• Update school lists with e-mails addresses, phone numbers, address books etc. You might want to create email- addresses for your children depending on their age. When moving with young children, they might like to make drawings. Send them by snail mail to their friends back home, like in the ‘old days’.
  • Let your children decide what to pack for the air shipment as well as in their own little bags or bag packs. They might want to have their favorite stuffed animal or doll, their most comfortable pj’s or their favorite books and some toy.
  • Let your kids know they can help with the moving and relocating tasks – children should be involved in packing and unpacking their own room. You can ask them to prepare a special moving box and to include all the essentials they might need during the move. Upon arrival to the new country ask them to be responsible for arranging their new room.
  • Saying goodbye to their home: when possible try to schedule this before the movers arrive. For children it is nice to make a mental picture of their home having still with all the furniture in its original place.

 

Some books on moving abroad

The family sabbatical handbook 

What’s it like living in another country? It can be a little hard to picture. While many readers are satisfied with a vicarious literary experience, a growing number want to live it for themselves. Elisa Bernick offers readers the book she wished she’d had when she and her husband and children were planning their 18-month family sabbatical. This book was one of the first that we purchased as we began our plans. The books covers different family experiences in moving abroad.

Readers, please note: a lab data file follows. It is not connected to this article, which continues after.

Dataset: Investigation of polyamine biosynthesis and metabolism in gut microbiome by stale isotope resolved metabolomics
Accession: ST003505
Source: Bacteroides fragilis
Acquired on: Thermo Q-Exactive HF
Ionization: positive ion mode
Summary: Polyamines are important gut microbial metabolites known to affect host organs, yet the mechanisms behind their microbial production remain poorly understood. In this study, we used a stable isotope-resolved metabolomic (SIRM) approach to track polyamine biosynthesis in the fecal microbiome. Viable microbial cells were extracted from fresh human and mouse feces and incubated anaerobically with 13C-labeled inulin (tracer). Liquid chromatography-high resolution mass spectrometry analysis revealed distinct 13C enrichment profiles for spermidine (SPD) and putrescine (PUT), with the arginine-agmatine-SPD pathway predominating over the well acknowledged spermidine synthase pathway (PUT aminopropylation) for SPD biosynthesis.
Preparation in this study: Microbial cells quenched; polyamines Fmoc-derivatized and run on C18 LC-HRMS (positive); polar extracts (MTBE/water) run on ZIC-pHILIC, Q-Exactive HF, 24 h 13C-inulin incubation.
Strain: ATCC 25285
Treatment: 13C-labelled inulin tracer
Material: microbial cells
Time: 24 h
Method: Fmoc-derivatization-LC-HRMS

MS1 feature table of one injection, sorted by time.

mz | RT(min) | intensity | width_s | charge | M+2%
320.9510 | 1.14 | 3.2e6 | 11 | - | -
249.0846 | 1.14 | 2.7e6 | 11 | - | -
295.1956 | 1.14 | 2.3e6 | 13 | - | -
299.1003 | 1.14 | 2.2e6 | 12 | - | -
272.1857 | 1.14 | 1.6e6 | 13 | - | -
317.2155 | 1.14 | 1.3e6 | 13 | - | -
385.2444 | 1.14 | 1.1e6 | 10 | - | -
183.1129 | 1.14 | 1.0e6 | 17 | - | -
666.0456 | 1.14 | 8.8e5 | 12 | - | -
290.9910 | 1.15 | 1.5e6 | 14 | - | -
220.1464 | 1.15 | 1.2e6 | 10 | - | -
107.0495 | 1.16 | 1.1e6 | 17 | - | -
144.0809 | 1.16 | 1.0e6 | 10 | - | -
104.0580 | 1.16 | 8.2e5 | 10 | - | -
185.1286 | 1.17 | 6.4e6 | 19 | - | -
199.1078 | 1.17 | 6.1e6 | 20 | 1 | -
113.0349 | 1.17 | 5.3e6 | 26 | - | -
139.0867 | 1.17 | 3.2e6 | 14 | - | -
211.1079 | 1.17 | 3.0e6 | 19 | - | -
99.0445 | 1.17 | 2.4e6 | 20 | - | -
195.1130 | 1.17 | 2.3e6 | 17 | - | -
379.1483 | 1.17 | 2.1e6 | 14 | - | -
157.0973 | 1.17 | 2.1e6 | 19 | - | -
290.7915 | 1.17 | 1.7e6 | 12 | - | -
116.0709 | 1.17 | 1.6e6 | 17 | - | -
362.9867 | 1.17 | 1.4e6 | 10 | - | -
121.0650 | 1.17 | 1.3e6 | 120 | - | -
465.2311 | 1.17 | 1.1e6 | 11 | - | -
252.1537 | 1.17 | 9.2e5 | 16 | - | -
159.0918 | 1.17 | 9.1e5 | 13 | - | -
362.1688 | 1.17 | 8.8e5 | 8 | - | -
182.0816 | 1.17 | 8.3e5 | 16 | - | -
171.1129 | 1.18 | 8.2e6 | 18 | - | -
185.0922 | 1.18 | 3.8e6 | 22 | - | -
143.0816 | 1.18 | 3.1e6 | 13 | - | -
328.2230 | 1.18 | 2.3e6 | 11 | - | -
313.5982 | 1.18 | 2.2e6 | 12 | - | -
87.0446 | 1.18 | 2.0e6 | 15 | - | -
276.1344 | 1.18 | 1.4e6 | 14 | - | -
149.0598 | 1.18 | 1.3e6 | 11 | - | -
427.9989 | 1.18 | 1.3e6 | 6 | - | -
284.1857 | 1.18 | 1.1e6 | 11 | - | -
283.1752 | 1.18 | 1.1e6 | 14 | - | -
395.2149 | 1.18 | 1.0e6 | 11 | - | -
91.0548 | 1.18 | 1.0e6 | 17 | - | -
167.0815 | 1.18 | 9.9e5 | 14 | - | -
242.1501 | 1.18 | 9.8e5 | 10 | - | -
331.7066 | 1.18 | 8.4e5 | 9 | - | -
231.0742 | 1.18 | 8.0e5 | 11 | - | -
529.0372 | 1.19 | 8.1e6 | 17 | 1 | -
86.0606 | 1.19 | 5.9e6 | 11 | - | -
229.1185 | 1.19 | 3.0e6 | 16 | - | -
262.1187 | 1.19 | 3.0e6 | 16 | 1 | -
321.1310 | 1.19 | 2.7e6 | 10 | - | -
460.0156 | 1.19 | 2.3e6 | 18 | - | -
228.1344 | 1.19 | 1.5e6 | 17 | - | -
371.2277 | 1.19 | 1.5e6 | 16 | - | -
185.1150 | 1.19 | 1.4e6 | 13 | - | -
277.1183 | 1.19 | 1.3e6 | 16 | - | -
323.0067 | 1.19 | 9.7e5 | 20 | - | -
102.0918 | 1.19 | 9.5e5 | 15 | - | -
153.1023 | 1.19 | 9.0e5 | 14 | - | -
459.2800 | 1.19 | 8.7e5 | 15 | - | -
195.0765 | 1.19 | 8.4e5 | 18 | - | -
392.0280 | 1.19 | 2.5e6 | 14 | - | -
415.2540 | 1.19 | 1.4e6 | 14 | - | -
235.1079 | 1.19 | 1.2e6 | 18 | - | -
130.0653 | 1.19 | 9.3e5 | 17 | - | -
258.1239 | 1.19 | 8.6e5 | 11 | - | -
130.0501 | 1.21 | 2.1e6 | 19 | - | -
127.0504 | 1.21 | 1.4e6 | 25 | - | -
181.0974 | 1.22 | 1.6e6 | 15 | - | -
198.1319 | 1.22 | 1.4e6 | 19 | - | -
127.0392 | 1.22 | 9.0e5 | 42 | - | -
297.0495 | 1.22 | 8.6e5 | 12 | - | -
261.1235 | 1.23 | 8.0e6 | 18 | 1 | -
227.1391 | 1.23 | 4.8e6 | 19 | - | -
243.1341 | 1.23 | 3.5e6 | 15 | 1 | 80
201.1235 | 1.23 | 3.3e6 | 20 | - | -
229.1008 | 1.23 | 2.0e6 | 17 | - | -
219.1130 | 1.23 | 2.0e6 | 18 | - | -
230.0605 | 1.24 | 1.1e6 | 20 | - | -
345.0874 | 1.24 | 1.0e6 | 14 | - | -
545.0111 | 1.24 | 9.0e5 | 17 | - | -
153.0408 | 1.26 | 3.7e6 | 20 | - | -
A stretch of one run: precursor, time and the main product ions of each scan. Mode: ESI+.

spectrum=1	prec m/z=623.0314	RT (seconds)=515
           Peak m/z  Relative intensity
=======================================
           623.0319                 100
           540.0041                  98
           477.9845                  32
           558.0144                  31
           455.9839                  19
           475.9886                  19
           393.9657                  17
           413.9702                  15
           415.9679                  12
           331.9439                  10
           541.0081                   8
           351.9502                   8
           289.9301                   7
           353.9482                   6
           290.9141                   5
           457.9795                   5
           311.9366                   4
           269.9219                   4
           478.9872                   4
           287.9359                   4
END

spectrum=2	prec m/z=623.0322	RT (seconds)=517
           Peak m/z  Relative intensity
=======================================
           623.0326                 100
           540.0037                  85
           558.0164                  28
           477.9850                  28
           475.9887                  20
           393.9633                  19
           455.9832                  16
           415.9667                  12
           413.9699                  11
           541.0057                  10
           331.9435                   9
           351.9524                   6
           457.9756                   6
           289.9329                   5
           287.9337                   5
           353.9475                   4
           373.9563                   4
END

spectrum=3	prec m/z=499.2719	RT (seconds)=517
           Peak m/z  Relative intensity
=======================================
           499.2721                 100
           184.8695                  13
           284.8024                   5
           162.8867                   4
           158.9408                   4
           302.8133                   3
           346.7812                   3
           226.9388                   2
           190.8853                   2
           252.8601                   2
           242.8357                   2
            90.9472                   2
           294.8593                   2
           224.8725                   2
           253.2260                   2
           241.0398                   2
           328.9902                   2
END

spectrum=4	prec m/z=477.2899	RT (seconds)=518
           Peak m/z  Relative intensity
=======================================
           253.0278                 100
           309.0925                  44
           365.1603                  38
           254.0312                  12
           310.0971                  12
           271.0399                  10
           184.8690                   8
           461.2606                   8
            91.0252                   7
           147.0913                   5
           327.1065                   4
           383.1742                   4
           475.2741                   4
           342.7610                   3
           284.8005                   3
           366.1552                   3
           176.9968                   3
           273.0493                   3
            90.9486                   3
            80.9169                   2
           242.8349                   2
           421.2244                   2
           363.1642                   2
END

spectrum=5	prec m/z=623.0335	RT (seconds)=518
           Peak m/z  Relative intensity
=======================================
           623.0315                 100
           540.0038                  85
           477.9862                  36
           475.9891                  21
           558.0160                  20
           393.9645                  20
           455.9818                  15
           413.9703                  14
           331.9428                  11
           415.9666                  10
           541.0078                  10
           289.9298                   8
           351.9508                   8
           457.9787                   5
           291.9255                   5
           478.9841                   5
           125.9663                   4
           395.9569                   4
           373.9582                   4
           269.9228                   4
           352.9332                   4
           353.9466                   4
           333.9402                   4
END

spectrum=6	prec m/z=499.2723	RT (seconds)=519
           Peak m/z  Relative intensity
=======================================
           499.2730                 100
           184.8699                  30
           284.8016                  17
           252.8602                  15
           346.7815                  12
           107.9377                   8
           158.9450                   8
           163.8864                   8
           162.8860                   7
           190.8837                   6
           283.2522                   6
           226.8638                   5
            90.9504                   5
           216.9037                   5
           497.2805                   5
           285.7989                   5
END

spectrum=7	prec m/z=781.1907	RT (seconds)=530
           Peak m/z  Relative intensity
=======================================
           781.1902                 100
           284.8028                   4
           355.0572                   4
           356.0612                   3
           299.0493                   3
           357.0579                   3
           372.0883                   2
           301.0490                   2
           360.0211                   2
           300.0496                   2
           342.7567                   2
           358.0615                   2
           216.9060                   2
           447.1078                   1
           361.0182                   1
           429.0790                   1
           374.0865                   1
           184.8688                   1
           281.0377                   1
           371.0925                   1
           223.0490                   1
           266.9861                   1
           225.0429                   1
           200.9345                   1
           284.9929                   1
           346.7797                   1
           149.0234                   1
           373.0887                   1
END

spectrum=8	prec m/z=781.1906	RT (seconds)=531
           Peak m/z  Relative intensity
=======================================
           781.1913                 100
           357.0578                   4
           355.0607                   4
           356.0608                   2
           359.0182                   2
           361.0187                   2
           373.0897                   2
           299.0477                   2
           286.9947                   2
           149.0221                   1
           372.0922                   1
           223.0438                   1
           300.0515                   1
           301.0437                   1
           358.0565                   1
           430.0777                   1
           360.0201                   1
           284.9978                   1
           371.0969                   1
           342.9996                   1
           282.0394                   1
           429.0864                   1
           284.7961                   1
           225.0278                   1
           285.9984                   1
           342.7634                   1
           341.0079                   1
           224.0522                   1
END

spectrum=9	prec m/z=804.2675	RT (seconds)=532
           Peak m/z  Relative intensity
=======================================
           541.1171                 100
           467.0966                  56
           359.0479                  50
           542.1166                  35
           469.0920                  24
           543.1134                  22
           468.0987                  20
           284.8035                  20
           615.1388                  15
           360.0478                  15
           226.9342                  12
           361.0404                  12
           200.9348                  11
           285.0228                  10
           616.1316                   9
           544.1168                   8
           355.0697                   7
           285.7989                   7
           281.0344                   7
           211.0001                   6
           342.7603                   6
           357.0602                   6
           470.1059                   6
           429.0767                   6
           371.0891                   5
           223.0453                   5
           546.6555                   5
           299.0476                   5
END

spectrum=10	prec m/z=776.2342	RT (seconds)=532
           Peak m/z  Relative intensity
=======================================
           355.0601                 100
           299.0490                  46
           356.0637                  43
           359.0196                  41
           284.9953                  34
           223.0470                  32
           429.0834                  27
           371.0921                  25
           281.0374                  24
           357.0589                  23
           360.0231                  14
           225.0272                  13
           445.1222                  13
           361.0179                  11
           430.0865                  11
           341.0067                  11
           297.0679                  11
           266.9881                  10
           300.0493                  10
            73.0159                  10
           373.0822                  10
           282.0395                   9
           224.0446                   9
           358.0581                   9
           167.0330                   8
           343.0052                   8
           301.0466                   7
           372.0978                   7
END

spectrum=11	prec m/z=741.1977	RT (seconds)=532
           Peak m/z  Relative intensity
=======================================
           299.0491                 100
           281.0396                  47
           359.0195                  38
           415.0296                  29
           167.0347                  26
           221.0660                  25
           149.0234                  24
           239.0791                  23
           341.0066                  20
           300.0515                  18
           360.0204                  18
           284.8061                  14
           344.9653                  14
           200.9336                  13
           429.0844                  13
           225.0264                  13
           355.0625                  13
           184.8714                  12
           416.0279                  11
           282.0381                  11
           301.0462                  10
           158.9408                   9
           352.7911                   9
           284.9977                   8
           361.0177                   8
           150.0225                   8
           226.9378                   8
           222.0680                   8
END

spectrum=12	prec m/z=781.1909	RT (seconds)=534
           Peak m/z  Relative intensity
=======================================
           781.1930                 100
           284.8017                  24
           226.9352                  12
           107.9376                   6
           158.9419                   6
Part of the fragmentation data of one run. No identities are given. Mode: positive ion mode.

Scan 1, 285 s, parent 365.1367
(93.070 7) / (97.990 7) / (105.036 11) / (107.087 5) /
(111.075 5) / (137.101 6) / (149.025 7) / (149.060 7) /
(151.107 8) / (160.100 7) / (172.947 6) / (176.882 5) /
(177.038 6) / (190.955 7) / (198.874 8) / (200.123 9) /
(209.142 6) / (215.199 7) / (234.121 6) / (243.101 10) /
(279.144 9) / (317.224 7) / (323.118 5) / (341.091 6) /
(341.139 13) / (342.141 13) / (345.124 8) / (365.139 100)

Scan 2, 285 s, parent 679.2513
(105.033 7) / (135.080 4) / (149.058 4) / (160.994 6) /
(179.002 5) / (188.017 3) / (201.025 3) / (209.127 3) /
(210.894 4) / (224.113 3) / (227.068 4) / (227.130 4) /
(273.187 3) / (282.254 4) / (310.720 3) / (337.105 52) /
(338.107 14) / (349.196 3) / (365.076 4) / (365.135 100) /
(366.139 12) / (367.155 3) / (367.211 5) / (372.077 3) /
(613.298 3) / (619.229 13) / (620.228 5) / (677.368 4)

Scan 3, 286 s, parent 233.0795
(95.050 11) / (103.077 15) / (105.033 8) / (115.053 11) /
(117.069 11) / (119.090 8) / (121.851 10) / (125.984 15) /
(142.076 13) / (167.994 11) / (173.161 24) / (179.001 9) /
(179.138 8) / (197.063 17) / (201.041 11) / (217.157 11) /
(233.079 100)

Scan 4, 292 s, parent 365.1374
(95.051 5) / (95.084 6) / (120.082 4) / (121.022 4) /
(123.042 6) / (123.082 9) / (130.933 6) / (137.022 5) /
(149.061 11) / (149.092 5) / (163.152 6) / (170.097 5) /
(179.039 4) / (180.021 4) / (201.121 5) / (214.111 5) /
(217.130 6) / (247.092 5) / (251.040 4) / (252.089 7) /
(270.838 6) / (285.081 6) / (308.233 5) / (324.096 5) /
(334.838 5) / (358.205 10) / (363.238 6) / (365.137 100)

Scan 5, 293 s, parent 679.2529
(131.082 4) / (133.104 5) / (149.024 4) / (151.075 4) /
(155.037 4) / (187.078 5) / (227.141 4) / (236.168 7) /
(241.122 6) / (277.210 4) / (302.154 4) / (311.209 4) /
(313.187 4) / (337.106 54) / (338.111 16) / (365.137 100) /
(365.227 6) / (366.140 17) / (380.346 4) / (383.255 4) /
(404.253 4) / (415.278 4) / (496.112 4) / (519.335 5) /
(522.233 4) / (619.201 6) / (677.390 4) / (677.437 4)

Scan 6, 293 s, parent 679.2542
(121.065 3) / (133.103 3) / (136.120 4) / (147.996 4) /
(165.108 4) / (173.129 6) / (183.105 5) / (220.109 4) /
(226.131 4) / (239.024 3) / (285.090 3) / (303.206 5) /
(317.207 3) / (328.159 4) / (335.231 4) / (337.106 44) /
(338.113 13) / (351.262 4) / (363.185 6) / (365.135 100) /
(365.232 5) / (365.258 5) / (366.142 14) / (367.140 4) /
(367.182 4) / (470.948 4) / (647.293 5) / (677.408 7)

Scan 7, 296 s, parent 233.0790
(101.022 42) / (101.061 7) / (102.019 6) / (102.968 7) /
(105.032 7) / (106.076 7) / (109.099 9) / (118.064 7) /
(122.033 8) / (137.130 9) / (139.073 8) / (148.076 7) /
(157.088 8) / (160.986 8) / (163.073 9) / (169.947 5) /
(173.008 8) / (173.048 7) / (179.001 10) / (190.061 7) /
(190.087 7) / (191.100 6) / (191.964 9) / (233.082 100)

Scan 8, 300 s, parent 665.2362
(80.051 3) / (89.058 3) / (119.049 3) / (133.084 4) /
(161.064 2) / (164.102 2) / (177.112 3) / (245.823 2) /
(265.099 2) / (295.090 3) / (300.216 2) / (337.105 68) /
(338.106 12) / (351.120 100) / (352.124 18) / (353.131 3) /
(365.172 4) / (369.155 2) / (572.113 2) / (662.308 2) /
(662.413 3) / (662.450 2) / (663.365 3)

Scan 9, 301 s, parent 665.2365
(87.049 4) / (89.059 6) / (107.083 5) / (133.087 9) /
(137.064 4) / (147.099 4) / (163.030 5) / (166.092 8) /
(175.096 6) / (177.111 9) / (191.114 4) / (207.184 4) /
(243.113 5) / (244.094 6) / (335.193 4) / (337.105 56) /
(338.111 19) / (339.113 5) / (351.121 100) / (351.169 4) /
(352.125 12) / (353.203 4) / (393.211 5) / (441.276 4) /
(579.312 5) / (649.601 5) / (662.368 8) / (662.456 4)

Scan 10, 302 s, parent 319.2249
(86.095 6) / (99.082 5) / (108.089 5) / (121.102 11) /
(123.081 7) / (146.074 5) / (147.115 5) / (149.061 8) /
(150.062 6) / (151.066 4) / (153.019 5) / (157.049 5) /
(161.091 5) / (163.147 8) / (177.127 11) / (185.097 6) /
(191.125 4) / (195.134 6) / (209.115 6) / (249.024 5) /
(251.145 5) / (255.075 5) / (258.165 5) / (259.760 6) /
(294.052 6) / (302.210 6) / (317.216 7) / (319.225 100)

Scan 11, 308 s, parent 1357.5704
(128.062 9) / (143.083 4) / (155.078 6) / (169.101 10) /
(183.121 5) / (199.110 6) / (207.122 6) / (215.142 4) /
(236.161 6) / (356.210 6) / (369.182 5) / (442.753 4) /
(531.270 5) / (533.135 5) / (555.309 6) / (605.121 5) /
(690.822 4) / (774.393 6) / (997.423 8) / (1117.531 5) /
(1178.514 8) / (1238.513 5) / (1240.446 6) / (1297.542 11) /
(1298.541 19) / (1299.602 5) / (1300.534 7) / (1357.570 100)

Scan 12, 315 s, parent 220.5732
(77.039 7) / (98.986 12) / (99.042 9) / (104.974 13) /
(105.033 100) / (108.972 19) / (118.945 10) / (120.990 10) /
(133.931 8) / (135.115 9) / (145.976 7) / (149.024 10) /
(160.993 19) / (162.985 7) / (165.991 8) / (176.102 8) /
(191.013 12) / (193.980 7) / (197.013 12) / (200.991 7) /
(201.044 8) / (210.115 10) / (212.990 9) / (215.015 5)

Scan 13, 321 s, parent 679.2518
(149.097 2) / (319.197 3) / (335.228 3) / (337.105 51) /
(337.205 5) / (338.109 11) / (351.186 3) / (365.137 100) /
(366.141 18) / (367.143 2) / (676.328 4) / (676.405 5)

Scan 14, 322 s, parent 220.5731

Third Culture Kids: Growing Up Among Worlds, Revised Edition

Nearly a decade ago, Third Culture Kids: The Experience of Growing Up Among Worlds introduced the concept of and has been the authority on the experiences of TCKs-children who grow up or spend a significant part of their childhood living abroad. Early on, TCKs were identified as the rototype citizen of the future. That future is now, as more and more children are growing up among worlds, creating a culturally rich and diverse world. Rich with real-life anecdotes, Third Culture Kids, Revised Edition examines the nature of the TCK experience and its effect on maturing, developing a sense of identity and adjusting to one’s passport country upon return. For many third culture kids, this book will be their first opportunity to discover that they share a common heritage with countless others around the world. This expanded edition profiles the personal challenges that TCKs experience, from feelings of rootlessness and unresolved grief to struggles with maturity and identity.

Club Expat: A teenager’s guide to moving overseas